Edel is made from the wood of The Great Oak Tree.
Not my theory—thought up by Tomoyo on the LiveJournal community. Notable because this was confirmed by Word of God
at the Princess Tutu Cast Party held at Ushicon. This is why Edel and the Oak Tree repeat similar phrases.
Or Kyon, depending on if you believe the theory in Haruhi's WMG. This is the source of her reality-bending powers—although, of course, she's a prodigy that has refined the Story-Spinning powers beyond the level that Drosselmeyer and Fakir reached. She no longer even needs a pen and paper to use her powers!
Pretty straight-forward. Drosselmeyer writes tragedies that become reality until his characters rebel. Karen Eiffel is a writer of tragedies that become reality until one of her main characters contacts her and asks her to not kill him. Of course, Karen isn't nearly as cruel as Drosselmeyer—a descendant that Drosselmeyer would probably be disappointed in.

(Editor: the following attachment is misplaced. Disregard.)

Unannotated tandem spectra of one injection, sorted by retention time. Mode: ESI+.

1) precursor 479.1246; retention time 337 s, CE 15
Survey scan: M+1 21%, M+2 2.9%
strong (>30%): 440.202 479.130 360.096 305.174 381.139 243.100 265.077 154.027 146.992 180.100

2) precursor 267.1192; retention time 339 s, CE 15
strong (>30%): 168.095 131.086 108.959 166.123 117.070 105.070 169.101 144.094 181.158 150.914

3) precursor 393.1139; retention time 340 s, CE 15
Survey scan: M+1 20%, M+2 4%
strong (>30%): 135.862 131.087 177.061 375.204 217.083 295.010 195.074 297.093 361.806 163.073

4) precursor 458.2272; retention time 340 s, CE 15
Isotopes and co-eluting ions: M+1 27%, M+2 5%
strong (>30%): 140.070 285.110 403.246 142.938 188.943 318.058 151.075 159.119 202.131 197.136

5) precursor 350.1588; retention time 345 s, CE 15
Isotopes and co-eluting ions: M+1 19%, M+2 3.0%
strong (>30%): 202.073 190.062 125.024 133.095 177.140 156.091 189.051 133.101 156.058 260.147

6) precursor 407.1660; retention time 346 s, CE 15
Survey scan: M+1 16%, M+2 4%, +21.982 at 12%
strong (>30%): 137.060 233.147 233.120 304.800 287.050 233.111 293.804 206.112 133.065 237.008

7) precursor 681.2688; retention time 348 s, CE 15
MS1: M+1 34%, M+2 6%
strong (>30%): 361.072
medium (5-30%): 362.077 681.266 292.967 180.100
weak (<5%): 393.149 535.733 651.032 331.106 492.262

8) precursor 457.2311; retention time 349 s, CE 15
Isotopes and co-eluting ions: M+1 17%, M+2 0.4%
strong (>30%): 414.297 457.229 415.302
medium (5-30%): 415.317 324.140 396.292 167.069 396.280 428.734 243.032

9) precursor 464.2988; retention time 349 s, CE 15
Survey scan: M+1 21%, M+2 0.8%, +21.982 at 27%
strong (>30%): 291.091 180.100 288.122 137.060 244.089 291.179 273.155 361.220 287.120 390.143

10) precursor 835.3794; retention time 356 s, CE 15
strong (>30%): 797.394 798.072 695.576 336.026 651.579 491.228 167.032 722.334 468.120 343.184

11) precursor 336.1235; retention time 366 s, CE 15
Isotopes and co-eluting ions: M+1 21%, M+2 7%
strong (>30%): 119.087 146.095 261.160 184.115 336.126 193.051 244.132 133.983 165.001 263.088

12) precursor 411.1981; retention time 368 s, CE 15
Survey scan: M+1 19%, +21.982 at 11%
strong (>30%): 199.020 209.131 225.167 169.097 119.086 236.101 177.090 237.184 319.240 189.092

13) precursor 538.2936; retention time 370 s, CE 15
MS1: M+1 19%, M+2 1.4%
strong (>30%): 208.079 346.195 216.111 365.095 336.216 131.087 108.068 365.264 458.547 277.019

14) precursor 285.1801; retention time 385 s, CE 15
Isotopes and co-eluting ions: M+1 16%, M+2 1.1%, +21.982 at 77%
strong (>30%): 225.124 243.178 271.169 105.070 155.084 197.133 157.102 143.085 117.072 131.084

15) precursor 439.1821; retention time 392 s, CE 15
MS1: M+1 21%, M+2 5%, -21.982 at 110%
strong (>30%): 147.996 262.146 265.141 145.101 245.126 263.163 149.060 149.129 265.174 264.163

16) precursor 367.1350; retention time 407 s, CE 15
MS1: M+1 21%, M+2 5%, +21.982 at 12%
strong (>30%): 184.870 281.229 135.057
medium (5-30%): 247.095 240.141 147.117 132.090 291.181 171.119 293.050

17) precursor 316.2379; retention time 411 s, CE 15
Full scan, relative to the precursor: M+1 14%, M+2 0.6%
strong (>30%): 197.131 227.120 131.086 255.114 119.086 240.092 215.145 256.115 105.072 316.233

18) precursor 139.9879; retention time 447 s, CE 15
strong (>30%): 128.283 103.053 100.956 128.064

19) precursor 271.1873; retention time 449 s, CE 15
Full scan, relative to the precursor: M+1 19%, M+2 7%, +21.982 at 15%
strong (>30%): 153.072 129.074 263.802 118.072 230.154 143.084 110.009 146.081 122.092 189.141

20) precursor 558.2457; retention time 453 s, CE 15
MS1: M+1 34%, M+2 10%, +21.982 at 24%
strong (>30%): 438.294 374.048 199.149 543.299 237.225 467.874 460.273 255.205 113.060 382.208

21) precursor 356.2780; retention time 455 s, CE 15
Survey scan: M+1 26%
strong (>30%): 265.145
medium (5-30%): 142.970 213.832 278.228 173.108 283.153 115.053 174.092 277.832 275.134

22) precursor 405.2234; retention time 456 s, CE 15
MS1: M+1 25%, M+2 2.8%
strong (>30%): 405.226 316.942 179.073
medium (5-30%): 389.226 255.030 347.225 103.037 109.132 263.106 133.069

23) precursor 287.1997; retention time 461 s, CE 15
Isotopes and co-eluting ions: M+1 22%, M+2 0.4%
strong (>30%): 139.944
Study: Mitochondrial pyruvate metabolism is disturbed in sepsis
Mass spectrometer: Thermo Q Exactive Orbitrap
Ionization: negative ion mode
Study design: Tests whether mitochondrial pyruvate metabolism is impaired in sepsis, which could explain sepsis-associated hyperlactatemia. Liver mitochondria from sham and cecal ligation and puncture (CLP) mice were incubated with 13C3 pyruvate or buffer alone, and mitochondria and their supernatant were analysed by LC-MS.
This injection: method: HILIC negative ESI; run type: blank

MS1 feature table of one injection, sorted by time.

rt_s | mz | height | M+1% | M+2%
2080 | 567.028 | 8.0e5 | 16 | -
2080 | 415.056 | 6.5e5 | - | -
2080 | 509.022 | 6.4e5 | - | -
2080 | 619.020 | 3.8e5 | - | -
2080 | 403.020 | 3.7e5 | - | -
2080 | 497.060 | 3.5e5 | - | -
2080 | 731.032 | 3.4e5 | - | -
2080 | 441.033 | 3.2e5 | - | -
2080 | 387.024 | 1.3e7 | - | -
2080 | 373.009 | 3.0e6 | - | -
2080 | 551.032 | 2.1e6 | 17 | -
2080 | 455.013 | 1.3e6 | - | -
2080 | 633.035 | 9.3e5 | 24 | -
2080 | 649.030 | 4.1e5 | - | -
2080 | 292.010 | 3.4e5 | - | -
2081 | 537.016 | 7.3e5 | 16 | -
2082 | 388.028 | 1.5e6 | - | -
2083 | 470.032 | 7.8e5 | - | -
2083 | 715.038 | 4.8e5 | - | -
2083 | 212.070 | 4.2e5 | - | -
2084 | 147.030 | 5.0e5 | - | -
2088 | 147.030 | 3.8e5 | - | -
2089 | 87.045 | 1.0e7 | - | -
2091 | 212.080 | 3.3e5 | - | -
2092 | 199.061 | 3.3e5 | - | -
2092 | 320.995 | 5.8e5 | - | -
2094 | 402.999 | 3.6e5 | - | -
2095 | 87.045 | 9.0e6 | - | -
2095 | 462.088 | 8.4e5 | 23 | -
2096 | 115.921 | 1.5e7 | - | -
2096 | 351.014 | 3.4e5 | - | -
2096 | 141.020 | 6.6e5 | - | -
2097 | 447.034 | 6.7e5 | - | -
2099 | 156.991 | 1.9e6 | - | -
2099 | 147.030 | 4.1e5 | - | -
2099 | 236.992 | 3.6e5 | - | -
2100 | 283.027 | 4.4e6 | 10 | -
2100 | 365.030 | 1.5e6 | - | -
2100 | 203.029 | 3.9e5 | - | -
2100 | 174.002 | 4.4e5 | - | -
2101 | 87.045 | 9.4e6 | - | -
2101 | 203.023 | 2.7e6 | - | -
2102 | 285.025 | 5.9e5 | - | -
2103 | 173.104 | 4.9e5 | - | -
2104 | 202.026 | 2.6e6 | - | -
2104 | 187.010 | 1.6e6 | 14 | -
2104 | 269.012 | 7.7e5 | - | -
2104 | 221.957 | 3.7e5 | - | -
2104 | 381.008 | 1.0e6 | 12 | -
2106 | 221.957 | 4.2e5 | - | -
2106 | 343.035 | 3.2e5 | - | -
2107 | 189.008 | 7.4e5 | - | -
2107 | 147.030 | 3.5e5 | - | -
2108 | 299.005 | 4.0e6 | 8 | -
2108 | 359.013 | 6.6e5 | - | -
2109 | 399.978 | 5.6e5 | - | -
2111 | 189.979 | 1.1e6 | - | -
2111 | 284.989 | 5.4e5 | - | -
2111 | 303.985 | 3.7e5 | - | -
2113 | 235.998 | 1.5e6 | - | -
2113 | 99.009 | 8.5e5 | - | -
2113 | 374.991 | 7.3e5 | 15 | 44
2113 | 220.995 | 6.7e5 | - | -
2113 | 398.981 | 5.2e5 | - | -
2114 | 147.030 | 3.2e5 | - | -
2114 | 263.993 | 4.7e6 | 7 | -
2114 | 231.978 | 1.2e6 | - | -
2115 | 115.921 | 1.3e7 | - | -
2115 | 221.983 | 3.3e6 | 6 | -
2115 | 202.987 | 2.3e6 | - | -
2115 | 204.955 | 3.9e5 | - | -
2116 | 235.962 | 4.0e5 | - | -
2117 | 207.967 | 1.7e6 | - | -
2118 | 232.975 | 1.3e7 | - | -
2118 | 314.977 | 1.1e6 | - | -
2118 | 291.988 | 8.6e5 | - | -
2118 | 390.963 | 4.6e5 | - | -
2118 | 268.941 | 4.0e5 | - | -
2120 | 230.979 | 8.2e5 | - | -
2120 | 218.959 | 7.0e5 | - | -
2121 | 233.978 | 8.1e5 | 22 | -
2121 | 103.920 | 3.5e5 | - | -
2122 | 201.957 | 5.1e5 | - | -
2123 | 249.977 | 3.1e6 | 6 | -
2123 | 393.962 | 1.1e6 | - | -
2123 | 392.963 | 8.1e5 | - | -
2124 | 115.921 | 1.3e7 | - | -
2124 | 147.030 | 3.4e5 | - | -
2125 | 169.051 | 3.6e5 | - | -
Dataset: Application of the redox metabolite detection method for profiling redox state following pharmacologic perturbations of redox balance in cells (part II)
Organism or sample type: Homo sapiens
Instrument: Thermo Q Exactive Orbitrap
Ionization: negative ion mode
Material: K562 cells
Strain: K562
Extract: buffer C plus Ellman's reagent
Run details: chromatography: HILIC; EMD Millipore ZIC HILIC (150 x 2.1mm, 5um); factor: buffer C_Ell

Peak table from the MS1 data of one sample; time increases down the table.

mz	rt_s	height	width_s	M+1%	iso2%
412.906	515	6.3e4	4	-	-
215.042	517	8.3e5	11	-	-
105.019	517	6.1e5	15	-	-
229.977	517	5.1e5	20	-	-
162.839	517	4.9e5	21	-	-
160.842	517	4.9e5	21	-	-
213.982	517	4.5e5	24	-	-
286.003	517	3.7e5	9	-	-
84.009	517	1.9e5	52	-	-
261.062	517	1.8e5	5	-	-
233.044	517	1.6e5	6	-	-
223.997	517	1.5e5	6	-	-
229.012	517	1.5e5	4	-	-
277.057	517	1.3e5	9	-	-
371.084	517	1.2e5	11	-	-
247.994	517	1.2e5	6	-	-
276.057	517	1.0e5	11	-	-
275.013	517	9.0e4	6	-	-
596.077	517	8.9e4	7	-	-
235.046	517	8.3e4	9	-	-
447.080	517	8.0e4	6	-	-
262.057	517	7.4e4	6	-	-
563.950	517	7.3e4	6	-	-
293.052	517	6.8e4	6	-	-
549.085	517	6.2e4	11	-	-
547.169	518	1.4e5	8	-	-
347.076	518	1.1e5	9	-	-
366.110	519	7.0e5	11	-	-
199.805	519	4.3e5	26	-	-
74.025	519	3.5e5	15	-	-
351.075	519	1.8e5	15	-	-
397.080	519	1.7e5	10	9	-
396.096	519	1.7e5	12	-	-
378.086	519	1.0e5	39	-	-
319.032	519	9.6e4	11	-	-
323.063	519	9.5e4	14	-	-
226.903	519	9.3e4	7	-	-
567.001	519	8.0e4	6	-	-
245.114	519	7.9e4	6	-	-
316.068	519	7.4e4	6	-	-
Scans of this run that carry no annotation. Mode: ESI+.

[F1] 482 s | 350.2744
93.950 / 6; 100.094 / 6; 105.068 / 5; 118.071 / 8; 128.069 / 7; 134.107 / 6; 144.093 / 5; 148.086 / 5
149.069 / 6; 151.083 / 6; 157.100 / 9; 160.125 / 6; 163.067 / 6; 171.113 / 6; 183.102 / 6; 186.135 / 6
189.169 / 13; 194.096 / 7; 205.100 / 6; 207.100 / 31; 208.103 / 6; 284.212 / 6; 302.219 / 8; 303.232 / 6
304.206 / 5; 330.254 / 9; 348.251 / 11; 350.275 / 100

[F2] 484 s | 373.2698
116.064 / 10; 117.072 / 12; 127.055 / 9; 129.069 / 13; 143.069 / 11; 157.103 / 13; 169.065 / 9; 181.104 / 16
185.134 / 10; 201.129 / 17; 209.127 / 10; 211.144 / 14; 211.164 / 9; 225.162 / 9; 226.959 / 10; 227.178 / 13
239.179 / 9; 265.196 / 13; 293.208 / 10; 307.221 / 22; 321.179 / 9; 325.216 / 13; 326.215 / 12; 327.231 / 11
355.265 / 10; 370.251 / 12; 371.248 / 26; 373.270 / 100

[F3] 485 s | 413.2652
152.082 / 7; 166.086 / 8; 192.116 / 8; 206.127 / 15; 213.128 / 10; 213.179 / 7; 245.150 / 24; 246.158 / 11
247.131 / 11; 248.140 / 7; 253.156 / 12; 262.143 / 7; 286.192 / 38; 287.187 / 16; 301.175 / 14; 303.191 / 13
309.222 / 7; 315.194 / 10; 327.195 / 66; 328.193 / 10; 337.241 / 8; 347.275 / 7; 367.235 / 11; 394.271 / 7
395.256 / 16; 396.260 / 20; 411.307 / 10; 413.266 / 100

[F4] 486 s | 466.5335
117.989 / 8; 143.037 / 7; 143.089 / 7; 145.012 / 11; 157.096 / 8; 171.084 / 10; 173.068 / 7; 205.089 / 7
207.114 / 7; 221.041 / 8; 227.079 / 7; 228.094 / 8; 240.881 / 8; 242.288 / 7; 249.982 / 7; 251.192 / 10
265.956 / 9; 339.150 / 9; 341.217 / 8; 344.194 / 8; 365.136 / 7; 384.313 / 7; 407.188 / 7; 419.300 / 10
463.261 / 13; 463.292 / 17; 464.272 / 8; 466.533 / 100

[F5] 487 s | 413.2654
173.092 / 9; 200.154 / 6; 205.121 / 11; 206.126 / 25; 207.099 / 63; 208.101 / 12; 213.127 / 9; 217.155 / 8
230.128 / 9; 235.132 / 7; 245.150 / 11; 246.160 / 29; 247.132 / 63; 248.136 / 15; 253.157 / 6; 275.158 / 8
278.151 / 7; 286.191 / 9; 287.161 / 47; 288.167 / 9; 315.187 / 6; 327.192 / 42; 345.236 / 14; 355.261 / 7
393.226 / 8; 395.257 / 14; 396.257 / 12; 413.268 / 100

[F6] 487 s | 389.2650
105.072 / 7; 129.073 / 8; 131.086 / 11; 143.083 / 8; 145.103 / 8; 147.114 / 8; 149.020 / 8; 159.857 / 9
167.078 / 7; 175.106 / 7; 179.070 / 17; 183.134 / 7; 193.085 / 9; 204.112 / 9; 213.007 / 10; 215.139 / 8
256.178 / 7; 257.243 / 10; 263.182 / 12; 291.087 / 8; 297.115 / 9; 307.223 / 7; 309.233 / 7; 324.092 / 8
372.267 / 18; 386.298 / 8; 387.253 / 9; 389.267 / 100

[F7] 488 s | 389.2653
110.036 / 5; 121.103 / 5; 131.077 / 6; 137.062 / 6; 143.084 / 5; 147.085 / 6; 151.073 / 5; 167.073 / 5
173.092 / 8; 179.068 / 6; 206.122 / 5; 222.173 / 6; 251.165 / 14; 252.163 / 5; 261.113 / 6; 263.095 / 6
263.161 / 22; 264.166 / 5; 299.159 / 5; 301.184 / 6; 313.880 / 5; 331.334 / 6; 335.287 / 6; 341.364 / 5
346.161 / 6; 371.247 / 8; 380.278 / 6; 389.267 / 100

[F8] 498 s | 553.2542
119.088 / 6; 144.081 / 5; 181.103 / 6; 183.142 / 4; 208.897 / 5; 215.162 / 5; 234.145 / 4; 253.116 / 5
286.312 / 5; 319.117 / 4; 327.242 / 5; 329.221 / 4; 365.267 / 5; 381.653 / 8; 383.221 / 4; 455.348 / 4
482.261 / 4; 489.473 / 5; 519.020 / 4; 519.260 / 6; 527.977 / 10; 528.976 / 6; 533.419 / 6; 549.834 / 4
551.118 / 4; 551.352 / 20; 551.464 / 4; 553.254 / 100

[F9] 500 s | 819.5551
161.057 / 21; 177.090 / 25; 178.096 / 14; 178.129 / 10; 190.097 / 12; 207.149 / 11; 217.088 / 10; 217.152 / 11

Autor's father trained him to be a Story-Spinner since he was a young child.
Autor is careful to note that one of the Story Spinners on his family tree is "the man who saved my father when he was a boy." That was the even that lead his father to be obsessed with Drosselmeyer—he started much of Autor's research, and trained him to become a Story-Spinner. (If you combine this with the theory above that Autor is an actual descendant of Drosselmeyer, it's possible Autor's father purposefully married into the family if he wasn't one himself.) Much of the (really weird) ideas Autor has about what one needs to be a Story Spinner were actually taught to him as a child—which would mean that, yes, Autor's father made him stand in the middle of his study for three days without sleep or food. (Which also explains
why Autor is rather...interesting.)
The Princess Tutu manga is a Fix Fic
written by Autor.
This explains a lot of the changes to the story in the manga: